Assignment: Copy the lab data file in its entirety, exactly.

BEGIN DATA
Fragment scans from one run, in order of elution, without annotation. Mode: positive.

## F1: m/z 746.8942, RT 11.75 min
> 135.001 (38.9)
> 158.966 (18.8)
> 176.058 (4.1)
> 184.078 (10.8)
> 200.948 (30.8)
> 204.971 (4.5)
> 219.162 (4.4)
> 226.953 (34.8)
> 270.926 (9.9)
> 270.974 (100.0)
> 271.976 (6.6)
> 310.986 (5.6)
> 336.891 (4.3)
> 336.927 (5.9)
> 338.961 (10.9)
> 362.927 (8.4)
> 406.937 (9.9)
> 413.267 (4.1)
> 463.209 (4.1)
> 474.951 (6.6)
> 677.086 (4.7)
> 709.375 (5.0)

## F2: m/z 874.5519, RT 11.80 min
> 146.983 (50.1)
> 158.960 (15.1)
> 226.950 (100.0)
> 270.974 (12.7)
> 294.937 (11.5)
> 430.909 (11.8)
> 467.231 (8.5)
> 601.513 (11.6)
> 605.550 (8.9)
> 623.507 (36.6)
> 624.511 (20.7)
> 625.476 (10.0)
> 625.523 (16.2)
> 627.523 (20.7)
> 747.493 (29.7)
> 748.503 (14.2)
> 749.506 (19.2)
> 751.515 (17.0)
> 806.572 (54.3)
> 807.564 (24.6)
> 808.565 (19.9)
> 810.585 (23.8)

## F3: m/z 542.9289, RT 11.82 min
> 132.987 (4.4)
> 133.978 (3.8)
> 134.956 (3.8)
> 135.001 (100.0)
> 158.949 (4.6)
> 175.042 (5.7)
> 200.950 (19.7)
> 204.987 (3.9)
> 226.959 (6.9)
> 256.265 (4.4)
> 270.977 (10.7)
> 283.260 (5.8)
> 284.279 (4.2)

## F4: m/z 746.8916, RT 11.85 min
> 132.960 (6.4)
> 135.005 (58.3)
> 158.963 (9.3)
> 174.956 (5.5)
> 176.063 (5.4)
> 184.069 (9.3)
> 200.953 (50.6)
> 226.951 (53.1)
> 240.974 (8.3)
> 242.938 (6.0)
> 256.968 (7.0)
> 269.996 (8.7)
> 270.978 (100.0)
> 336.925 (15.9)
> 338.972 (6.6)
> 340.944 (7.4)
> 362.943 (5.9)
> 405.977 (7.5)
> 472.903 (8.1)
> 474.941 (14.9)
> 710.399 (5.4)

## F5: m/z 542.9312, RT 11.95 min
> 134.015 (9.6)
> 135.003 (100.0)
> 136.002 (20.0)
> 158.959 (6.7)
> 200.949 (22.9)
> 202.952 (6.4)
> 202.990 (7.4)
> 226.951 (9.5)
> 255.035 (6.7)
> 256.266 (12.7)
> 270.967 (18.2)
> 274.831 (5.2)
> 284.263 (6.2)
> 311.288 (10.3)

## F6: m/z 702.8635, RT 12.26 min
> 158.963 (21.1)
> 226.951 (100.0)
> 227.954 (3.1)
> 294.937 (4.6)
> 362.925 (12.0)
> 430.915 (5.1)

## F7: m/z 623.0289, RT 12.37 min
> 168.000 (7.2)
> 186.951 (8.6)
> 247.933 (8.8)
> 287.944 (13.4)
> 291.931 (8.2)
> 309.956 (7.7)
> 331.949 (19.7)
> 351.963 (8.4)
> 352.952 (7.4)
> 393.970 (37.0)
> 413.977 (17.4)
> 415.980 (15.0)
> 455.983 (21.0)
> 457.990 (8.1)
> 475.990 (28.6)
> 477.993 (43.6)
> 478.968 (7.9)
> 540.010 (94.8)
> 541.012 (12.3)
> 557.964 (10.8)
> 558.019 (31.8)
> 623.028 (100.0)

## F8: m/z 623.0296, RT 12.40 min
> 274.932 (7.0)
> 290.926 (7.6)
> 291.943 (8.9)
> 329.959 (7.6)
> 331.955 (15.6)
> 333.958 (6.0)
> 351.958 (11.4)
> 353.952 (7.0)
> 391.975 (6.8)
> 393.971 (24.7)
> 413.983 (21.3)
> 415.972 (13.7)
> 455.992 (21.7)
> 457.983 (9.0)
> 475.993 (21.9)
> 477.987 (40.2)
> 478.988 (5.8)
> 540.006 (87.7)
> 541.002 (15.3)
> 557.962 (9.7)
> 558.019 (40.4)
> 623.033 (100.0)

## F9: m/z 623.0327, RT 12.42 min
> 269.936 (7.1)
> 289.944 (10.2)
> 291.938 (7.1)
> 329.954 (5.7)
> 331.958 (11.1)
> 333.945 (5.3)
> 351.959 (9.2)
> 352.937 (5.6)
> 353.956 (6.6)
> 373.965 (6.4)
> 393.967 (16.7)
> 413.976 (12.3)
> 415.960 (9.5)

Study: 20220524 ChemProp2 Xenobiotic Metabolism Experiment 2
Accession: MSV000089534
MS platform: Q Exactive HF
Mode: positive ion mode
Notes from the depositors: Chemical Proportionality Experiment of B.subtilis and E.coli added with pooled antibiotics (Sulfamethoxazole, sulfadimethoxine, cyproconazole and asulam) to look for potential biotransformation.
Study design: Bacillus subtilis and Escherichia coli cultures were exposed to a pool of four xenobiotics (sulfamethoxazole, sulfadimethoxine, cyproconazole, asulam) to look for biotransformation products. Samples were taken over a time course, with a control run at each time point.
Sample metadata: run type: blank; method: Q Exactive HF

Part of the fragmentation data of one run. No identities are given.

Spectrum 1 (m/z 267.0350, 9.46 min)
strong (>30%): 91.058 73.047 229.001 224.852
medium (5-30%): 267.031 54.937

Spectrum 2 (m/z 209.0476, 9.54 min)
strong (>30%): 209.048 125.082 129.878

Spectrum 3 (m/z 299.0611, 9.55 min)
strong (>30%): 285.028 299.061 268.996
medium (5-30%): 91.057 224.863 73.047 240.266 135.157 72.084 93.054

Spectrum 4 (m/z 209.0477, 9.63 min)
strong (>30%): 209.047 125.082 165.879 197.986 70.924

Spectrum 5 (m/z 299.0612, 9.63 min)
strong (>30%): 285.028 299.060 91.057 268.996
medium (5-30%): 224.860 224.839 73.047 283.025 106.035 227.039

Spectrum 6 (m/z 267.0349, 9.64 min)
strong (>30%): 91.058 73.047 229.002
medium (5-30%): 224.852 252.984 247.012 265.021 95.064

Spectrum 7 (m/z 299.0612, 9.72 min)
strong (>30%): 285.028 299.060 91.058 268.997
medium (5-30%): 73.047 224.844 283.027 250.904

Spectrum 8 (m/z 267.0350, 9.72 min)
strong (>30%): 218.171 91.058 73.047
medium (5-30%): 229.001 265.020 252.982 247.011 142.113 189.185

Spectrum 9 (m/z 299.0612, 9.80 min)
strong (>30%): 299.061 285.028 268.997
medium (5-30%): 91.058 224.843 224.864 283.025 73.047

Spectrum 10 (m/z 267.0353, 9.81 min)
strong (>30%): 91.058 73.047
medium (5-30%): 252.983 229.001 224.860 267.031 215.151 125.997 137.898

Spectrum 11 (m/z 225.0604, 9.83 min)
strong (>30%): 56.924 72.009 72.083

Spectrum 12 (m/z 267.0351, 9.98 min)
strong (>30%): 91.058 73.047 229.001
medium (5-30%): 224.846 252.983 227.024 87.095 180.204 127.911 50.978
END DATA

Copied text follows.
Fragment scans from one run, in order of elution, without annotation. Mode: positive.

## F1: m/z 746.8942, RT 11.75 min
> 135.001 (38.9)
> 158.966 (18.8)
> 176.058 (4.1)
> 184.078 (10.8)
> 200.948 (30.8)
> 204.971 (4.5)
> 219.162 (4.4)
> 226.953 (34.8)
> 270.926 (9.9)
> 270.974 (100.0)
> 271.976 (6.6)
> 310.986 (5.6)
> 336.891 (4.3)
> 336.927 (5.9)
> 338.961 (10.9)
> 362.927 (8.4)
> 406.937 (9.9)
> 413.267 (4.1)
> 463.209 (4.1)
> 474.951 (6.6)
> 677.086 (4.7)
> 709.375 (5.0)

## F2: m/z 874.5519, RT 11.80 min
> 146.983 (50.1)
> 158.960 (15.1)
> 226.950 (100.0)
> 270.974 (12.7)
> 294.937 (11.5)
> 430.909 (11.8)
> 467.231 (8.5)
> 601.513 (11.6)
> 605.550 (8.9)
> 623.507 (36.6)
> 624.511 (20.7)
> 625.476 (10.0)
> 625.523 (16.2)
> 627.523 (20.7)
> 747.493 (29.7)
> 748.503 (14.2)
> 749.506 (19.2)
> 751.515 (17.0)
> 806.572 (54.3)
> 807.564 (24.6)
> 808.565 (19.9)
> 810.585 (23.8)

## F3: m/z 542.9289, RT 11.82 min
> 132.987 (4.4)
> 133.978 (3.8)
> 134.956 (3.8)
> 135.001 (100.0)
> 158.949 (4.6)
> 175.042 (5.7)
> 200.950 (19.7)
> 204.987 (3.9)
> 226.959 (6.9)
> 256.265 (4.4)
> 270.977 (10.7)
> 283.260 (5.8)
> 284.279 (4.2)

## F4: m/z 746.8916, RT 11.85 min
> 132.960 (6.4)
> 135.005 (58.3)
> 158.963 (9.3)
> 174.956 (5.5)
> 176.063 (5.4)
> 184.069 (9.3)
> 200.953 (50.6)
> 226.951 (53.1)
> 240.974 (8.3)
> 242.938 (6.0)
> 256.968 (7.0)
> 269.996 (8.7)
> 270.978 (100.0)
> 336.925 (15.9)
> 338.972 (6.6)
> 340.944 (7.4)
> 362.943 (5.9)
> 405.977 (7.5)
> 472.903 (8.1)
> 474.941 (14.9)
> 710.399 (5.4)

## F5: m/z 542.9312, RT 11.95 min
> 134.015 (9.6)
> 135.003 (100.0)
> 136.002 (20.0)
> 158.959 (6.7)
> 200.949 (22.9)
> 202.952 (6.4)
> 202.990 (7.4)
> 226.951 (9.5)
> 255.035 (6.7)
> 256.266 (12.7)
> 270.967 (18.2)
> 274.831 (5.2)
> 284.263 (6.2)
> 311.288 (10.3)

## F6: m/z 702.8635, RT 12.26 min
> 158.963 (21.1)
> 226.951 (100.0)
> 227.954 (3.1)
> 294.937 (4.6)
> 362.925 (12.0)
> 430.915 (5.1)

## F7: m/z 623.0289, RT 12.37 min
> 168.000 (7.2)
> 186.951 (8.6)
> 247.933 (8.8)
> 287.944 (13.4)
> 291.931 (8.2)
> 309.956 (7.7)
> 331.949 (19.7)
> 351.963 (8.4)
> 352.952 (7.4)
> 393.970 (37.0)
> 413.977 (17.4)
> 415.980 (15.0)
> 455.983 (21.0)
> 457.990 (8.1)
> 475.990 (28.6)
> 477.993 (43.6)
> 478.968 (7.9)
> 540.010 (94.8)
> 541.012 (12.3)
> 557.964 (10.8)
> 558.019 (31.8)
> 623.028 (100.0)

## F8: m/z 623.0296, RT 12.40 min
> 274.932 (7.0)
> 290.926 (7.6)
> 291.943 (8.9)
> 329.959 (7.6)
> 331.955 (15.6)
> 333.958 (6.0)
> 351.958 (11.4)
> 353.952 (7.0)
> 391.975 (6.8)
> 393.971 (24.7)
> 413.983 (21.3)
> 415.972 (13.7)
> 455.992 (21.7)
> 457.983 (9.0)
> 475.993 (21.9)
> 477.987 (40.2)
> 478.988 (5.8)
> 540.006 (87.7)
> 541.002 (15.3)
> 557.962 (9.7)
> 558.019 (40.4)
> 623.033 (100.0)

## F9: m/z 623.0327, RT 12.42 min
> 269.936 (7.1)
> 289.944 (10.2)
> 291.938 (7.1)
> 329.954 (5.7)
> 331.958 (11.1)
> 333.945 (5.3)
> 351.959 (9.2)
> 352.937 (5.6)
> 353.956 (6.6)
> 373.965 (6.4)
> 393.967 (16.7)
> 413.976 (12.3)
> 415.960 (9.5)

Study: 20220524 ChemProp2 Xenobiotic Metabolism Experiment 2
Accession: MSV000089534
MS platform: Q Exactive HF
Mode: positive ion mode
Notes from the depositors: Chemical Proportionality Experiment of B.subtilis and E.coli added with pooled antibiotics (Sulfamethoxazole, sulfadimethoxine, cyproconazole and asulam) to look for potential biotransformation.
Study design: Bacillus subtilis and Escherichia coli cultures were exposed to a pool of four xenobiotics (sulfamethoxazole, sulfadimethoxine, cyproconazole, asulam) to look for biotransformation products. Samples were taken over a time course, with a control run at each time point.
Sample metadata: run type: blank; method: Q Exactive HF

Part of the fragmentation data of one run. No identities are given.

Spectrum 1 (m/z 267.0350, 9.46 min)
strong (>30%): 91.058 73.047 229.001 224.852
medium (5-30%): 267.031 54.937

Spectrum 2 (m/z 209.0476, 9.54 min)
strong (>30%): 209.048 125.082 129.878

Spectrum 3 (m/z 299.0611, 9.55 min)
strong (>30%): 285.028 299.061 268.996
medium (5-30%): 91.057 224.863 73.047 240.266 135.157 72.084 93.054

Spectrum 4 (m/z 209.0477, 9.63 min)
strong (>30%): 209.047 125.082 165.879 197.986 70.924

Spectrum 5 (m/z 299.0612, 9.63 min)
strong (>30%): 285.028 299.060 91.057 268.996
medium (5-30%): 224.860 224.839 73.047 283.025 106.035 227.039

Spectrum 6 (m/z 267.0349, 9.64 min)
strong (>30%): 91.058 73.047 229.002
medium (5-30%): 224.852 252.984 247.012 265.021 95.064

Spectrum 7 (m/z 299.0612, 9.72 min)
strong (>30%): 285.028 299.060 91.058 268.997
medium (5-30%): 73.047 224.844 283.027 250.904

Spectrum 8 (m/z 267.0350, 9.72 min)
strong (>30%): 218.171 91.058 73.047
medium (5-30%): 229.001 265.020 252.982 247.011 142.113 189.185

Spectrum 9 (m/z 299.0612, 9.80 min)
strong (>30%): 299.061 285.028 268.997
medium (5-30%): 91.058 224.843 224.864 283.025 73.047

Spectrum 10 (m/z 267.0353, 9.81 min)
strong (>30%): 91.058 73.047
medium (5-30%): 252.983 229.001 224.860 267.031 215.151 125.997 137.898

Spectrum 11 (m/z 225.0604, 9.83 min)
strong (>30%): 56.924 72.009 72.083

Spectrum 12 (m/z 267.0351, 9.98 min)
strong (>30%): 91.058 73.047 229.001
medium (5-30%): 224.846 252.983 227.024 87.095 180.204 127.911 50.978